I tentatively knocked on the driver’s window. The young man curled up behind the steering wheel didn’t move. The car’s motor was silent, but the radio blared. Military ID tags hung from the rearview mirror. A notebook page filled with writing was lying on the passenger seat.
I knocked again, harder this time. No response.
A few minutes before, I’d walked past the parked car on my morning walk and noticed a garden hose lying on a blackened cloth on the ground below the tailpipe and going to car’s front window. The young man inside looked asleep.
I walked a few feet further before what I’d just seen began to register. Heart racing, my thinking slowed.
Moments later another person passed on his morning walk. “Did you see that guy?” I asked with hesitation.
“Yes. Maybe he is homeless and just sleeping in his car,” he replied.
“But what about the hose?”
“That’s strange, but what can I do?” he answered before continuing on his walk.
I couldn’t walk away. Unable to rouse him, I hurried home to call the police.
Howard walked with me back to the car, arriving just as the ambulance pulled up beside the fire truck and police car. We saw emergency technicians roll an empty gurney from the truck, then put it away. There was more movement, but we couldn’t see clearly. The ambulance doors closed, but it didn’t go anywhere.
Was he in the ambulance? Was he dead?
I identified myself to the police as the one who had called. When they were finished with the empty car, one of the officers came over to talk to me.
The young man was alive and alert in the ambulance. He had told the officers that he’d been there since four that morning and had written an extensive suicide note. The policeman reassured me the young man was heading to the hospital where he would get the help he needed.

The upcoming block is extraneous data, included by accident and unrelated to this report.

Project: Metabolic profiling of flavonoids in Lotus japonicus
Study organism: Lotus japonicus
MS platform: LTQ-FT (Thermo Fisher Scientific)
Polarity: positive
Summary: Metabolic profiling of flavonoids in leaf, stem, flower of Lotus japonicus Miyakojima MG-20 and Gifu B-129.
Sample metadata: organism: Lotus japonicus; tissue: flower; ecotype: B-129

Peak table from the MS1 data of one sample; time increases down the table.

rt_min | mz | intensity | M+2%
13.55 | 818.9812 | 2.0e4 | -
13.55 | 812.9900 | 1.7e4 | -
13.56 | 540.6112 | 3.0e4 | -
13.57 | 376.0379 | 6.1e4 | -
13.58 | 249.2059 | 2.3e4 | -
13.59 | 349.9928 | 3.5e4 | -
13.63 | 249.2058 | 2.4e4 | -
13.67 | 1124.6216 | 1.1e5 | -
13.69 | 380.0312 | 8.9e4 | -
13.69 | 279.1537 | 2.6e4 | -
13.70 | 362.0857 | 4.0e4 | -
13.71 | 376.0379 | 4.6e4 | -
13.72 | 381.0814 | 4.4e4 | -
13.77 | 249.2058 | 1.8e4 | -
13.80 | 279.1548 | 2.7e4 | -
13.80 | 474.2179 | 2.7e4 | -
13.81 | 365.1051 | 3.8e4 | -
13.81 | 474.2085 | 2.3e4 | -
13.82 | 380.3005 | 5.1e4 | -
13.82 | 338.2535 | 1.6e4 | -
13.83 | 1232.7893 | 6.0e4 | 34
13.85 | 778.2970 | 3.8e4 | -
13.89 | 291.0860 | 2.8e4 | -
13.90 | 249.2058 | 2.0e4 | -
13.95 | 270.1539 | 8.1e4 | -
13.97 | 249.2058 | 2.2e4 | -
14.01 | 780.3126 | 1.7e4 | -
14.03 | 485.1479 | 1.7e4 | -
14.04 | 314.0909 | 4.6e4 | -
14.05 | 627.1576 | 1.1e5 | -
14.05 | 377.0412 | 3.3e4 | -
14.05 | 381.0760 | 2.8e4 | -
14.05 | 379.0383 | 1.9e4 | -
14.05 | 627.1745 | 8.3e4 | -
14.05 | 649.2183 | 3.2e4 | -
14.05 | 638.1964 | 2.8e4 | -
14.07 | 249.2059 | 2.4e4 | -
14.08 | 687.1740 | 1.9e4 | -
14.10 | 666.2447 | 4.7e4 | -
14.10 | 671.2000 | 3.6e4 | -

Help sounded good. Yet, I hoped that obtaining psychological help, and it’s cost, wouldn’t add to the burdens that had already made the young man feel like life was too much.
Last week was the tenth anniversary of the suicide of a friend’s daughter. And now another young adult who decided that life wasn’t worth living had touched my life.
I don’t know what brought this stranger to that brink. I do know that he was born into a world where too often the shadows of our global problems are as dark as midnight. It is easy to lose hope.
I know there are no easy answers or solutions to our global shadows for individuals or for the human family. I do believe that this is a moment in history where our most important spiritual task is to learn how to stand steady and awake with an open heart in the midst of the chaotic crumbling of so much around us. So little in most people’s experience prepares them with these skills.
I walked past the empty car on the way to church the following day. It was Pentecost. The One who was fully human and fully divine, the One who lived and died and then lived again had left a second time. It had looked as if all was lost. Again. Midnight indeed.
Two thousand years ago on a day we now call Pentecost, Jesus’ friends gathered together, hoping beyond hope that all was not lost. Suddenly a mighty wind blew, tongues of flame appeared and the Holy Spirit broke into their lives.
During the Sunday sermon, we were invited to share our experiences of being touched by the Holy Spirit. In this Episcopal congregation, people spoke up and shared story after story.
Young man. Share your stories—the ones of your grief and the ones of your dreams. Listen to others share theirs.
I have my own story about the morning I met you. Since I planned to walk to a class a few hours later, I had debated whether or not to go on my early morning walk. In the midst of my mental debate, I felt the Spirit nudge me to walk out the door, and I did.
I saw you and have been carrying you in my heart ever since.
I am eternally grateful that strangers are called to be present to one other, even in our darkest hour. It gives me hope.